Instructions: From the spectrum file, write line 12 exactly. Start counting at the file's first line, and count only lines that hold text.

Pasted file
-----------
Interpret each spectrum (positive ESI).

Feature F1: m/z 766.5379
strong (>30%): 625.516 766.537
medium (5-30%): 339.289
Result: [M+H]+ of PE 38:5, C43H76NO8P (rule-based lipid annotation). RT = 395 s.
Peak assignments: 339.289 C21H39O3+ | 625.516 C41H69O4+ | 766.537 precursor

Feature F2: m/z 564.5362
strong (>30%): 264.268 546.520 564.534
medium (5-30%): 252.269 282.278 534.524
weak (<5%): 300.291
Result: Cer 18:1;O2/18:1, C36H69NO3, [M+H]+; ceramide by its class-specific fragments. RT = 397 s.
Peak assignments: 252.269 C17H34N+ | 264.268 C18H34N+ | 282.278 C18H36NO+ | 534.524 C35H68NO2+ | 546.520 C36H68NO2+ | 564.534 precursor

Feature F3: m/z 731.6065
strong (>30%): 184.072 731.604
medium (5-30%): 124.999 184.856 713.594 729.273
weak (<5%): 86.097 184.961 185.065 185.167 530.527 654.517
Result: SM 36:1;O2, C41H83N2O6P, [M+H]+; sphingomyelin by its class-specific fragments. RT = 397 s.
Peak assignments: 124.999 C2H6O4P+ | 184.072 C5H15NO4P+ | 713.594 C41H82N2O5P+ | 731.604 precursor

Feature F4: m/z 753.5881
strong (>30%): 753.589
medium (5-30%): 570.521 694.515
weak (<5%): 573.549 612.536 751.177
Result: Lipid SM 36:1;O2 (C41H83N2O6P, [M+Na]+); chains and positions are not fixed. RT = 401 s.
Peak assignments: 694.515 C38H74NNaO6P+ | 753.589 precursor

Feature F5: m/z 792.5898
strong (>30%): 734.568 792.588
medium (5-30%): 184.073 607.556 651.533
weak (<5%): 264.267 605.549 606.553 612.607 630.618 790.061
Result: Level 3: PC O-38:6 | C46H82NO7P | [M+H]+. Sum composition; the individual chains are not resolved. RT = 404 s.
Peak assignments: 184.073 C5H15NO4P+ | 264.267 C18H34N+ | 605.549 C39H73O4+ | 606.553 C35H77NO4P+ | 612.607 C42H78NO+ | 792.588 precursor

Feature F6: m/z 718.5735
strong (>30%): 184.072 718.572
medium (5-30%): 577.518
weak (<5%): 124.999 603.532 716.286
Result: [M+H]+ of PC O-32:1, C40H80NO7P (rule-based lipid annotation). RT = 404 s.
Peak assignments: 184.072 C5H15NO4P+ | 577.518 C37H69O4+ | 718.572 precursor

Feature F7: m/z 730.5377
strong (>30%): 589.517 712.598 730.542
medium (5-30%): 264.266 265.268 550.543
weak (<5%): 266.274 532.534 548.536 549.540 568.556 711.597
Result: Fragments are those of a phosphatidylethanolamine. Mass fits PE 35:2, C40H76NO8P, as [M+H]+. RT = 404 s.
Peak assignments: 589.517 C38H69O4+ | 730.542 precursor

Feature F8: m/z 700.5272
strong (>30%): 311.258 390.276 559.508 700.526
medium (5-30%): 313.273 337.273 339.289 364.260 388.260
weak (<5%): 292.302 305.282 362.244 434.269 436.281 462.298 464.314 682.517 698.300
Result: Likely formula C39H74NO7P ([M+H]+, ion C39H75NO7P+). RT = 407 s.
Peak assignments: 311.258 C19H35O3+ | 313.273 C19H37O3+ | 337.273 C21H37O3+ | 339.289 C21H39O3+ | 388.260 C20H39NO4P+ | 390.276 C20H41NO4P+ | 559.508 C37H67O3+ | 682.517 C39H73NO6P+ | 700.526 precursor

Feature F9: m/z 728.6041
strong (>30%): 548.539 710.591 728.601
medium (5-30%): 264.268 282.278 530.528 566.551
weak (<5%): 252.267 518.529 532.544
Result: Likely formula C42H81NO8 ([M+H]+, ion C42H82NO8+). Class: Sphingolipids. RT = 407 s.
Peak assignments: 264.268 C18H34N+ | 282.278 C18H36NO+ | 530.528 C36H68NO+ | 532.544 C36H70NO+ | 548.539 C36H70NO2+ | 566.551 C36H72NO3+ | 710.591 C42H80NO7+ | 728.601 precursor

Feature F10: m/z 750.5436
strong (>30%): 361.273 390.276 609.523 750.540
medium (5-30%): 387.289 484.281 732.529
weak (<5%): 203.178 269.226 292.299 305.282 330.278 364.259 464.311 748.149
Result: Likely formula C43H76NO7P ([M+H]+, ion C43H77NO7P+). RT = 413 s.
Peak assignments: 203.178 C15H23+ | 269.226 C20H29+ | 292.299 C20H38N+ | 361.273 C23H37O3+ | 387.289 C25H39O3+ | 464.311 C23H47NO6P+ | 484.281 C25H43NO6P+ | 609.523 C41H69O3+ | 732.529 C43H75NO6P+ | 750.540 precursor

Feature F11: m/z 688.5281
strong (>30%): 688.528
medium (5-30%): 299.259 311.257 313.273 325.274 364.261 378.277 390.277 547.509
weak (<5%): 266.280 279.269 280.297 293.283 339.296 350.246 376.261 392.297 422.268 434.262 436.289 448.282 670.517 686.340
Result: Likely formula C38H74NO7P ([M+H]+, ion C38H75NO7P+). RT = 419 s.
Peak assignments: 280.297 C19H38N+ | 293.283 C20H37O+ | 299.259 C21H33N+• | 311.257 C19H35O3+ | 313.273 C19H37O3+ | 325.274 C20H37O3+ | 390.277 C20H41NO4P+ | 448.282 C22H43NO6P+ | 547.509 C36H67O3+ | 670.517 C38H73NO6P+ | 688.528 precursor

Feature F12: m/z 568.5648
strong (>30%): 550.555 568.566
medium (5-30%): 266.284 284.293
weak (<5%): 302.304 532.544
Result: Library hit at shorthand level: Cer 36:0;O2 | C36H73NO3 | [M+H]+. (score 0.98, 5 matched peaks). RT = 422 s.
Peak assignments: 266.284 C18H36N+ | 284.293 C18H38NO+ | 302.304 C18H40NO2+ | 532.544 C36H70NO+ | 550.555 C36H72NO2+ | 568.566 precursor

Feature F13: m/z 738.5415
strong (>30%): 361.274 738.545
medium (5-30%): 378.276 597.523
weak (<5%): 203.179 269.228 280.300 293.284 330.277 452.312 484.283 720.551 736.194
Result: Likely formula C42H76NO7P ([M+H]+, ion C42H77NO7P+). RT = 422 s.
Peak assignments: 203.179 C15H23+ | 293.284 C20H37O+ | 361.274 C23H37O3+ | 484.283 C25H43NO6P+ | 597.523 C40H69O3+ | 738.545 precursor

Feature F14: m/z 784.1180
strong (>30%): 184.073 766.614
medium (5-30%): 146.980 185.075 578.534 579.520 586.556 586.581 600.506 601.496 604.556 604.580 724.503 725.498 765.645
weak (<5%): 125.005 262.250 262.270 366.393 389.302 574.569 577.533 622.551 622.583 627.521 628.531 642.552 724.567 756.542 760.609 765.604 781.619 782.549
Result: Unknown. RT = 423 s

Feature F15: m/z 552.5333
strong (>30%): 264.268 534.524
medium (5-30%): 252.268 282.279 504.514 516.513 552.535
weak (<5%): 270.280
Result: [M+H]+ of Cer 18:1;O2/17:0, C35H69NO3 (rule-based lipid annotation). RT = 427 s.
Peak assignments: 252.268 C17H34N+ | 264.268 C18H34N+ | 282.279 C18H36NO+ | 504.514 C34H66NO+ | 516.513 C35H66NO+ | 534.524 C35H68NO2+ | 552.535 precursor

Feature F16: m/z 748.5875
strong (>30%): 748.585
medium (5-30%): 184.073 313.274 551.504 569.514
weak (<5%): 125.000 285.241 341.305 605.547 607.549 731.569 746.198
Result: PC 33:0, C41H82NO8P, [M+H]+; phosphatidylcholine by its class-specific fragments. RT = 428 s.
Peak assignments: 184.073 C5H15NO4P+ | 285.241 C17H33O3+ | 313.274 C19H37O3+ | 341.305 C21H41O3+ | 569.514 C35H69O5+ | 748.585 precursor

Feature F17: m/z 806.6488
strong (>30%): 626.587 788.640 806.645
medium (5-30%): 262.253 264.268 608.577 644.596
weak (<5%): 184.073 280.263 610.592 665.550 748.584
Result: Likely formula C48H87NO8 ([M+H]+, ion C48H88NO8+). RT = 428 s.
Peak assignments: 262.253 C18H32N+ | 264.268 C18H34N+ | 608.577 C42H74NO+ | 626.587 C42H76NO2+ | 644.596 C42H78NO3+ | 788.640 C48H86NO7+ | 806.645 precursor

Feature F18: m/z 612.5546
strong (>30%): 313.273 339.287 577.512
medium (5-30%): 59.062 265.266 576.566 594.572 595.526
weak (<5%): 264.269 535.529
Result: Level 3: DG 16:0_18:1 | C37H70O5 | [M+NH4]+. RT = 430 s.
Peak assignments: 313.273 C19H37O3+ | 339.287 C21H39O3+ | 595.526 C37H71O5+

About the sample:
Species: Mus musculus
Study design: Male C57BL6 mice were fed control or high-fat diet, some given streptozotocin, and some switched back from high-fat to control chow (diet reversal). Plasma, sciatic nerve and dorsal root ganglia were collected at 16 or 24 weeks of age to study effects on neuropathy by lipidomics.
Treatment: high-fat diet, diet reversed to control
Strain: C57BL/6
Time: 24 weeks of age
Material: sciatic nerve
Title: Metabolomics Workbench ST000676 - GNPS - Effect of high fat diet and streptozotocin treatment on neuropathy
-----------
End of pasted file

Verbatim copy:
Peak assignments: 252.269 C17H34N+ | 264.268 C18H34N+ | 282.278 C18H36NO+ | 534.524 C35H68NO2+ | 546.520 C36H68NO2+ | 564.534 precursor